My first job was as a parking attendant for the New York State Fair. A more honest job description would be “human stop sign.” For nine hours a day, noon to nine, I dragged my ass over to the Fairgrounds and waved my arms around like a spastic monkey directing traffic. During those two weeks, I suffered first-degree burns from jeep exhaust, learned how to roll a joint and had my ability to sleep soundly destroyed. I would go to bed at two in the morning and wake up at nine just as tired as I was the previous night, as if no time had passed at all.
In college, I worked nights at a certain big box store. I was a “Sales Associate,” the fancy title for the grunts who mop up toddler piss and straighten out the shelves that you wonderful customers are always messing up. On rare nights, I got to man the electronics department, a welcome development because it meant less work. Highlights of the job included getting my Bosnian flag, learning why female-dominated workplaces are hell on earth, and developing a burning hatred for John Lennon’s “Happy Christmas (War is Over)” after hearing it at least twice a night during the holiday season.
Since then, I’ve done all sorts of things. I’ve been a government bureaucrat. I’ve helped administer civil service exams. I’ve worked in construction. I’ve worked in a warehouse. I’ve waited tables. I’ve even literally dug ditches, suiting up in a hazmat suit to carve out a trench around a hydrofracking rig.
Last Thursday was my last day of “real” work. I went in, did my job one final time, and left around five in the afternoon with a big grin on my face.
After more than a year of toil, I’m free.
I relocated to Ithaca from Portland last year due to an incredible opportunity combined with some loose ends I had to tie up. I was winded from spending the better part of 2012 on an insane journey, stalled in my writing projects, and craving the stability of “normal” life once again. I wasn’t too happy about having to come back to New York, but the money was too good to pass up. Not just the money, but the relative freedom. A chance to make a good living without having to worry about the Internet, without having some HR commissar scrutinize my life story. A position where I was working based on merit as opposed to having to polish asses like a pro.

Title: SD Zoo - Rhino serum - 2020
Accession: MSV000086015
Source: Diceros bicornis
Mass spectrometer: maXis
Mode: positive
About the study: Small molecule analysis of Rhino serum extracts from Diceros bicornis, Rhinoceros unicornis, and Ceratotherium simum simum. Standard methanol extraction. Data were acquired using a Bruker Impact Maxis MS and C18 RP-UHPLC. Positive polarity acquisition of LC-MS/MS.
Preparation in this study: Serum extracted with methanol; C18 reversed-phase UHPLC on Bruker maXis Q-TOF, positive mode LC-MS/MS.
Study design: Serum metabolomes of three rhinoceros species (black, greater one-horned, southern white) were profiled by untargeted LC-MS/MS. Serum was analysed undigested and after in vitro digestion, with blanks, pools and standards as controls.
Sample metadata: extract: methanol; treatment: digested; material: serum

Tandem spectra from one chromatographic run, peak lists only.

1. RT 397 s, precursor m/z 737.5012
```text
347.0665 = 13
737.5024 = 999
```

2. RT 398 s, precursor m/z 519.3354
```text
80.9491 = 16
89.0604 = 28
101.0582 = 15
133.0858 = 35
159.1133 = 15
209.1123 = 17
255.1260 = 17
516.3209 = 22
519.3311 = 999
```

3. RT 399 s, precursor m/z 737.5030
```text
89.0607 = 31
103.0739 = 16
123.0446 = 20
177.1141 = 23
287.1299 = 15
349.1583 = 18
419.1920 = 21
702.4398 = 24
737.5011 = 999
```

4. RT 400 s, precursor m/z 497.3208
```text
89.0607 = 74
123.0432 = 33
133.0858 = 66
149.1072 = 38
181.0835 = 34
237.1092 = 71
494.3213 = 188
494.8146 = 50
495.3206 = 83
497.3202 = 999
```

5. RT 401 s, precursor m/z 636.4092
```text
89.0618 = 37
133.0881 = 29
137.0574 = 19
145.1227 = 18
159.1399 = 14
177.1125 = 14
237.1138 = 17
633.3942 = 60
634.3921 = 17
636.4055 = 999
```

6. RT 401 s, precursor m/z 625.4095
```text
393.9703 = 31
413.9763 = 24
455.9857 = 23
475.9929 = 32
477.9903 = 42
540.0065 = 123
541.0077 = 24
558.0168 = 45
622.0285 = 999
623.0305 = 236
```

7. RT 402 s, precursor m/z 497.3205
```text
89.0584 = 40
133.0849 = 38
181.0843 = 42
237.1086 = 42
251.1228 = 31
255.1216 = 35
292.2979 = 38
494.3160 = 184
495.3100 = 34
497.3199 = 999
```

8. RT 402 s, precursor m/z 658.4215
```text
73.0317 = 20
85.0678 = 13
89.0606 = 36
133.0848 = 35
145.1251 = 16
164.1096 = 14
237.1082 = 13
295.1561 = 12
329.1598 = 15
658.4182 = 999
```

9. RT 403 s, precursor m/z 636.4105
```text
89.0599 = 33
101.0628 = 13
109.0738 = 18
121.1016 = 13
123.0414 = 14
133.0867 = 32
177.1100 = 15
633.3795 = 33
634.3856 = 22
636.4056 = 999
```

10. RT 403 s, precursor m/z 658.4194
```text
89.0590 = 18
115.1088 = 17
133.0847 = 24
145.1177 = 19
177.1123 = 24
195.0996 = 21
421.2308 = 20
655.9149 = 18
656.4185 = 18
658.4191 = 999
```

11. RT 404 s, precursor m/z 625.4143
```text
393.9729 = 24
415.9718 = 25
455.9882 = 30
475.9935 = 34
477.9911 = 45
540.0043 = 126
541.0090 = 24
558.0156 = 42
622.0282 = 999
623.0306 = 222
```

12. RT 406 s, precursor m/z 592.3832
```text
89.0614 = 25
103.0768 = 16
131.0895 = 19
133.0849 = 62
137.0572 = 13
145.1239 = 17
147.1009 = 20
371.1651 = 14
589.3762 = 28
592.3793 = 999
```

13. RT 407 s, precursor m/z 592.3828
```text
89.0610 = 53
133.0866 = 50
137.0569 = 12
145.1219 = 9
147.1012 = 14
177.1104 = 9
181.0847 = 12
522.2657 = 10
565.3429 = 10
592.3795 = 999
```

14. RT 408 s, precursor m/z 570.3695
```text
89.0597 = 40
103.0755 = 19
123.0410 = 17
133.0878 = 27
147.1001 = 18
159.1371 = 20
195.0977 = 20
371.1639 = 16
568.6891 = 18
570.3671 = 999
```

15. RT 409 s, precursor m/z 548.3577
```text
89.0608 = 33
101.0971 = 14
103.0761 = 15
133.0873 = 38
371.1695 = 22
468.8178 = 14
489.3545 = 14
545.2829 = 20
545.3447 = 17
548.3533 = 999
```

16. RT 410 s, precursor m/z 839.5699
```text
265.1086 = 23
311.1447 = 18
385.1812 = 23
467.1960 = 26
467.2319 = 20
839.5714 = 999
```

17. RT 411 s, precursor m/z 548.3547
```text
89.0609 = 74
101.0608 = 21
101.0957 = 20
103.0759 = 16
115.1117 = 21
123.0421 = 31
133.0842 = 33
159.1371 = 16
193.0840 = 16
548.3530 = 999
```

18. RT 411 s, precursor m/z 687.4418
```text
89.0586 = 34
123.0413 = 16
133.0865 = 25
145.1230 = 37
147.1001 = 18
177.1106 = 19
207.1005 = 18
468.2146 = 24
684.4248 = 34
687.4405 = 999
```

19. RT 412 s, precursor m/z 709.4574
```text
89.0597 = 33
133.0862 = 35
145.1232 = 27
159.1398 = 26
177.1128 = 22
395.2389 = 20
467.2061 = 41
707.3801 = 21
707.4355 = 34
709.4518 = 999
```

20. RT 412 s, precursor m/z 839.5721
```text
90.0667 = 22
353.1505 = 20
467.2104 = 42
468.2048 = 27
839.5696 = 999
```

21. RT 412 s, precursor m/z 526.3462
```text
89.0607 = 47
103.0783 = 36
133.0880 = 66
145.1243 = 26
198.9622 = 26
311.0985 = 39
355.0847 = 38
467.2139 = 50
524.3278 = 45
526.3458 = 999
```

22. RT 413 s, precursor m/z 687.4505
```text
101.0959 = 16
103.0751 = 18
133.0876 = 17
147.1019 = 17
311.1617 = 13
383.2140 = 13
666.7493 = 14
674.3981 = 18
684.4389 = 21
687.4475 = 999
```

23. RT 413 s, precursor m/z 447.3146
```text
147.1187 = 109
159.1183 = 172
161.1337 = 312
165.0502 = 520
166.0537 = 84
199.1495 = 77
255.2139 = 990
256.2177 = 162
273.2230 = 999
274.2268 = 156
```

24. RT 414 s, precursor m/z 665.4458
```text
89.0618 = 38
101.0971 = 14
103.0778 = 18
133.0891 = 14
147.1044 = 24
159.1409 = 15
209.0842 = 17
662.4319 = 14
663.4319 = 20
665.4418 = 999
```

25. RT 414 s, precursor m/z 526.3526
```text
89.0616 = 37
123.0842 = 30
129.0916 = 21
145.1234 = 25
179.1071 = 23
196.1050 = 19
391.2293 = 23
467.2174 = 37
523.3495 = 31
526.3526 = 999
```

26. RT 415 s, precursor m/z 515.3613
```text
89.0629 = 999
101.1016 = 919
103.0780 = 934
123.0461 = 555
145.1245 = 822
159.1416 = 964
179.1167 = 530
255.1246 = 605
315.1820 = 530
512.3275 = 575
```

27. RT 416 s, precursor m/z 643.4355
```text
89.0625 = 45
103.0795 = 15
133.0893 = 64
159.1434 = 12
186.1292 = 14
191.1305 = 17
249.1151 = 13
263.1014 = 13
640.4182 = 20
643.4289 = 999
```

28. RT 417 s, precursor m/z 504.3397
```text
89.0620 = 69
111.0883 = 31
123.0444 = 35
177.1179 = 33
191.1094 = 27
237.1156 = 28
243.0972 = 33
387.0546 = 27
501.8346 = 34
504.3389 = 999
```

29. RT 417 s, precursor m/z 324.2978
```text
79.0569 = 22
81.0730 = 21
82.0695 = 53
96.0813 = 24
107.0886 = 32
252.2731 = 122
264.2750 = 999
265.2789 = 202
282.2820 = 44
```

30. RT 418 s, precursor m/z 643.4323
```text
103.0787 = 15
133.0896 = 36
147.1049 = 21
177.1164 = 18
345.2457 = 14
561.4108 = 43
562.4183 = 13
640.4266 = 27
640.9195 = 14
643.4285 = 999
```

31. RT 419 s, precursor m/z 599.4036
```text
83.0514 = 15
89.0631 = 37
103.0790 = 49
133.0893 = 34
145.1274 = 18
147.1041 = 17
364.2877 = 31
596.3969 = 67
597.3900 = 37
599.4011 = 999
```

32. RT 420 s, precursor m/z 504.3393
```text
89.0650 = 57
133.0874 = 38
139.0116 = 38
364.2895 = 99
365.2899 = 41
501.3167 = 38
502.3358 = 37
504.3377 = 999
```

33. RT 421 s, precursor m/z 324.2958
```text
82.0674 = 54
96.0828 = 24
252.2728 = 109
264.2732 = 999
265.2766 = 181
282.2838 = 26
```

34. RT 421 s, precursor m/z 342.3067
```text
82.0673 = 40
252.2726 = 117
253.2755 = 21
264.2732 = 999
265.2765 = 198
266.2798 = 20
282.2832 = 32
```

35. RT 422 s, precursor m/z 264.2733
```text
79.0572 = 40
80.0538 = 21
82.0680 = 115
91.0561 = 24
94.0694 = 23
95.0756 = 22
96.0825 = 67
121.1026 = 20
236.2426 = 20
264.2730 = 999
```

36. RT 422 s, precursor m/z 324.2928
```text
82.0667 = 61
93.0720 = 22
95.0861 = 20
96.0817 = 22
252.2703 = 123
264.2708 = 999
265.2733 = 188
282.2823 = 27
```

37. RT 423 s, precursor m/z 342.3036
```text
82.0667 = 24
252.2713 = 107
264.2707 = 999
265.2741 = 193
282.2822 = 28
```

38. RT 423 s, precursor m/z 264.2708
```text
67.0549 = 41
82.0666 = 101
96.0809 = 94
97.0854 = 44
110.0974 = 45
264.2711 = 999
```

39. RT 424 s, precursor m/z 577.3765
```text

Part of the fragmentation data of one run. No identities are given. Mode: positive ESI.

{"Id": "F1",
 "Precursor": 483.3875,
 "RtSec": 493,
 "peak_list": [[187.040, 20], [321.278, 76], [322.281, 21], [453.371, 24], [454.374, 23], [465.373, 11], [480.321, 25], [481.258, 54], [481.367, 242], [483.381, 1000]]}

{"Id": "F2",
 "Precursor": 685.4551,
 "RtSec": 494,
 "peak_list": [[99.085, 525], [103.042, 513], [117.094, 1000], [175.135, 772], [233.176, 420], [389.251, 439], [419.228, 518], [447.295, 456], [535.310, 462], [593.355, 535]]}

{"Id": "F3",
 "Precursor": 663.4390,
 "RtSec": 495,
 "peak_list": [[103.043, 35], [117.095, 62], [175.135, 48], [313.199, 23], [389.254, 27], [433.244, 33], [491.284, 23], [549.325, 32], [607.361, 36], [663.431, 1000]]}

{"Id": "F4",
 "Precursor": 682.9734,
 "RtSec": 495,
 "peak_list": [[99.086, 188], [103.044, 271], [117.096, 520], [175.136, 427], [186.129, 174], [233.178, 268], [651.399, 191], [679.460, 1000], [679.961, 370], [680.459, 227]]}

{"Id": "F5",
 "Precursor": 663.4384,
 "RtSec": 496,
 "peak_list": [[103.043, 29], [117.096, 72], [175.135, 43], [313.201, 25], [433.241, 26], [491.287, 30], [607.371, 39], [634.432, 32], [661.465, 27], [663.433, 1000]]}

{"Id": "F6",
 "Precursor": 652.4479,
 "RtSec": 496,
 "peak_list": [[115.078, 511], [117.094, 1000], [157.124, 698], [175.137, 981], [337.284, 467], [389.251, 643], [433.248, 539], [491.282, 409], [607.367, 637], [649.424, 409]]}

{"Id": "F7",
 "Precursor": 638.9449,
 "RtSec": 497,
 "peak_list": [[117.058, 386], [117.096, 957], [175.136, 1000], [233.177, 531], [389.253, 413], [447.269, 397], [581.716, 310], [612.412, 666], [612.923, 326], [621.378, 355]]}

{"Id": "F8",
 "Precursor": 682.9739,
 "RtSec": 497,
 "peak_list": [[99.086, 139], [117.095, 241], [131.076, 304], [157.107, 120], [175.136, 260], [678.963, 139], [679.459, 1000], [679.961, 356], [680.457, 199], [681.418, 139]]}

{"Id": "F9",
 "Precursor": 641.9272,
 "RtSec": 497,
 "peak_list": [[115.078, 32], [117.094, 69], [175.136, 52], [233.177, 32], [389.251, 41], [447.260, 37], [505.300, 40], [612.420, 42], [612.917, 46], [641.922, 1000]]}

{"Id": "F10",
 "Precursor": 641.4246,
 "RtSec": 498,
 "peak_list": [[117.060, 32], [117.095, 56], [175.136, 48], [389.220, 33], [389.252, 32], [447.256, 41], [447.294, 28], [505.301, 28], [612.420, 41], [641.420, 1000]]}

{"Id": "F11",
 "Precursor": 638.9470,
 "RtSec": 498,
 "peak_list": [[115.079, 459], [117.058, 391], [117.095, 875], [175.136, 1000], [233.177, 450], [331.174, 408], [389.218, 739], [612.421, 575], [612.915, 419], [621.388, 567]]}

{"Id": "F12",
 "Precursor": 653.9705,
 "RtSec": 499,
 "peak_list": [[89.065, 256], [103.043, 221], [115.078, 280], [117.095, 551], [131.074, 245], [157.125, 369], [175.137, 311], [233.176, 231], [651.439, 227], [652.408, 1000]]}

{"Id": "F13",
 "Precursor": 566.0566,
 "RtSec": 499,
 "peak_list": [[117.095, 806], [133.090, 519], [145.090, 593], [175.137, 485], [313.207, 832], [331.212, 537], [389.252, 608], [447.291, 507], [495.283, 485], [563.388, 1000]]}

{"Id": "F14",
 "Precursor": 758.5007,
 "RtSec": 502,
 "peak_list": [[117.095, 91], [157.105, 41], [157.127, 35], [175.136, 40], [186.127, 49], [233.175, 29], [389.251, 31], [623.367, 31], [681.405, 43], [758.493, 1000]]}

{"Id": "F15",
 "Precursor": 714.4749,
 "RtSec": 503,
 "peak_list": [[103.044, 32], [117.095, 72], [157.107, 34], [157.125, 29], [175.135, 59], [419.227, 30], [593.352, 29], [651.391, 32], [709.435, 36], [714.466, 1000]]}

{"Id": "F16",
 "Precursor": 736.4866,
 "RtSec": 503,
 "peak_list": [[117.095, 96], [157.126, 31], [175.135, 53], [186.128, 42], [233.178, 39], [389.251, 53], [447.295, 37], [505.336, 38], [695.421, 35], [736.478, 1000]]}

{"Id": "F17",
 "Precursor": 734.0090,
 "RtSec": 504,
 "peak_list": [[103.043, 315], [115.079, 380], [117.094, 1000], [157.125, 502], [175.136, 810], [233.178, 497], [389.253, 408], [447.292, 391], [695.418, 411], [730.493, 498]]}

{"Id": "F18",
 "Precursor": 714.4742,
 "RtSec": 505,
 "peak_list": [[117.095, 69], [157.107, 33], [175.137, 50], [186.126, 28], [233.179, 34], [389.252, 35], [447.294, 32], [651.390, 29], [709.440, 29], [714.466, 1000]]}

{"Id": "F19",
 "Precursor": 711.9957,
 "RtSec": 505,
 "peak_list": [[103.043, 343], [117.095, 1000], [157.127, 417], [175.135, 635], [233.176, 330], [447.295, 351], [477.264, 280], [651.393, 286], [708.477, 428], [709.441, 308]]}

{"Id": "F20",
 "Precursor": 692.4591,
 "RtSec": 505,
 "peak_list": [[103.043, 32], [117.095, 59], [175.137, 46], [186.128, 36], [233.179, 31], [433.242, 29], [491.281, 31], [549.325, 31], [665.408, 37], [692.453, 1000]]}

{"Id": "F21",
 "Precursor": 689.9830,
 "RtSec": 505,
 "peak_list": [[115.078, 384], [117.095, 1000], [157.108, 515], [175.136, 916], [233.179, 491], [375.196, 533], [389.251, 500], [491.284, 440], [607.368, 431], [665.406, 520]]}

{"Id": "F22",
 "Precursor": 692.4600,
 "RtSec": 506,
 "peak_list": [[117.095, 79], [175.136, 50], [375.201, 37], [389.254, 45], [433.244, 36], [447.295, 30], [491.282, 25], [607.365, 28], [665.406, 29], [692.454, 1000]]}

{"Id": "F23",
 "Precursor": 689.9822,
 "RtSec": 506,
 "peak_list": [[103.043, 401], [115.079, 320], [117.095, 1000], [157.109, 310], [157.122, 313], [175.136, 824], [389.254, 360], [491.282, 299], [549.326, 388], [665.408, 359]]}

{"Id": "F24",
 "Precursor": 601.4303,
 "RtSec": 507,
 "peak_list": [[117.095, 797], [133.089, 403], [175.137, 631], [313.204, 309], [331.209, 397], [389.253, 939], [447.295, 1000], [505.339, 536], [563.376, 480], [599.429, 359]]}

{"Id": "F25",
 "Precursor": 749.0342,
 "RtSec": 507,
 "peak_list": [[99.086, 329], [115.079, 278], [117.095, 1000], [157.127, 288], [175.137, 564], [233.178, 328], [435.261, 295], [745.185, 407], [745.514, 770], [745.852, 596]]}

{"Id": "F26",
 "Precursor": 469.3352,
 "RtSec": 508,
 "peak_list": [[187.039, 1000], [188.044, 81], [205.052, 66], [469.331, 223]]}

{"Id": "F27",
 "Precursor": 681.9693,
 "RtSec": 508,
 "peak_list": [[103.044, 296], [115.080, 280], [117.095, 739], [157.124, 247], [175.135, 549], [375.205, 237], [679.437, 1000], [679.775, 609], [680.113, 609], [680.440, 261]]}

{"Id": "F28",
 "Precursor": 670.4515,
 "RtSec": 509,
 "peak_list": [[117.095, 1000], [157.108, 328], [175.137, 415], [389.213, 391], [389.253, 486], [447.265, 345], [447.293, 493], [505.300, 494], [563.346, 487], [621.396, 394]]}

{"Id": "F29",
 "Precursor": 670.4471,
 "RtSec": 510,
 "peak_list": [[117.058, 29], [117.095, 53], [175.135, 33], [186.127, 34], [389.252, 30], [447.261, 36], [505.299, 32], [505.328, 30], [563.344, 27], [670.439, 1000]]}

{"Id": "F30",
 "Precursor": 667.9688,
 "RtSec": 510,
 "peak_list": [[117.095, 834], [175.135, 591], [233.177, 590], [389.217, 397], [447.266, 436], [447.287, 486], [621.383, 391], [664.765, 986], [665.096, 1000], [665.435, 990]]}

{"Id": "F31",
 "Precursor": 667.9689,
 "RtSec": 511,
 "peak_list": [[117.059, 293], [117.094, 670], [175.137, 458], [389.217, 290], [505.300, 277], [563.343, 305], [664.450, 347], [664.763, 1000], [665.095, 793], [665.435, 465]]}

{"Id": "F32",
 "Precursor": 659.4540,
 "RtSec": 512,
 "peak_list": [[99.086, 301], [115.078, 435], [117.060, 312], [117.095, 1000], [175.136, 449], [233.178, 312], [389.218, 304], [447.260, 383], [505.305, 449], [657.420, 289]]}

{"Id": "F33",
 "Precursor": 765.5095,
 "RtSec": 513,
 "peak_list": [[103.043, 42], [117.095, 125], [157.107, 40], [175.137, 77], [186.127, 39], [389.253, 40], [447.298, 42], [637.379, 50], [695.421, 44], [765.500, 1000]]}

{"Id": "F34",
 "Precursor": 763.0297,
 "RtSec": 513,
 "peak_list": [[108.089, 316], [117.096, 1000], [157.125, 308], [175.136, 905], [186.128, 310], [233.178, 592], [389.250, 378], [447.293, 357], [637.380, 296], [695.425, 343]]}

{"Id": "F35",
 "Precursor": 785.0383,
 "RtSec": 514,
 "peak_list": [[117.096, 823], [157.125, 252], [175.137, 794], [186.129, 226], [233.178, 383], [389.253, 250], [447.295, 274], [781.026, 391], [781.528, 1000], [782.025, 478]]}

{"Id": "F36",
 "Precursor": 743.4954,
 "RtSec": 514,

So I hunkered down, did my job, wrote books on the side, saved my money, and generally lived a quiet, unexciting life.
But this stage of my life is finally over. With the growing popularity of my blog, I’m now selling enough books to live solely off of them. Affiliate sales, advertising and the occasional tip are just the icing on the cake. Additionally, I have a regular freelance writing gig that’s nearly doubled my income. I’m not a rich man by any estimation, but I make more money than the average millennial, and seeing as I have no major expenses (single man, no family, no long-term debts), I’m arguably wealthier than people who make twice what I do but blow it all on Gucci purses and bottle service.
Not only that, I’m free to move about. One of my acquaintances was recently offered a better-paying position at another of the company’s plants, down in Georgia. He can’t take it because he owns a house in New York and he can’t sell it for a reasonable price. Conversely, my business can be done from anywhere in the world that’s hooked up to the Internet. No car or mortgage required.
That is the essence of freedom in the modern world. Not just money, but mobility. Flexibility. I don’t have to drag my ass in to an office every morning to get paid. I don’t have to work every day; in fact, I can actually blow off the blog for days at a time and the money keeps trickling in. If I decide I want to go to New Orleans or wherever, I don’t have to ask for the days off; I can just hop on the plane and go.
All this work has finally paid off.
The life of a writer is not a fun one. For the first two months of this year (and a good chunk of last month), I didn’t have much of a social life. Whenever I got done during the day, I started on my “second shift” of online work at night. I missed out on a lot of fun opportunities because I needed to write. This is the reality if you want to be a writer; it’s either that or go the mainstream lit-hack route of sleazing your way into a tenured professorship, which is increasingly impossible the younger you are.
What I’m doing is legitimate work.
If you want to be free, that’s the primary thing you have to do: work. Don’t party: work. Don’t play video games: work. Don’t spend money: work. Work is what separates the strong from the mediocre. There is no endgame where you can stop working. Even when you’re free, you’re going to have to work. The advantage of freedom is not that it liberates you from the necessity of working for a living, but it doesn’t enslave you in the process. It lets you break the chains that have been wrapped around you.
As ridiculous as it sounds, it is only through that work that you will become free.
And don’t let anyone tell you otherwise. Choose your role models based on the qualities that you want to possess. What does an obese sixty-year old with four stents or a middle-aged divorced cubicle jockey have to offer you? Nothing. The people who will naysay you the most are also the ones who have achieved absolutely squat in their lives. They could drop dead tomorrow and the world wouldn’t notice that they were gone.
I’m stuck in Ithaca through the end of June. In a couple weeks, I’ll be heading to Las Vegas. Additionally, I’m also emceeing a meetup in New York City during the first weekend of June (details on Friday). In July, I’ll be in Chicago for Pitchfork. After that… I’m out of the U.S. for good.
Read Next: What I Would Tell My Fifteen-Year Old Self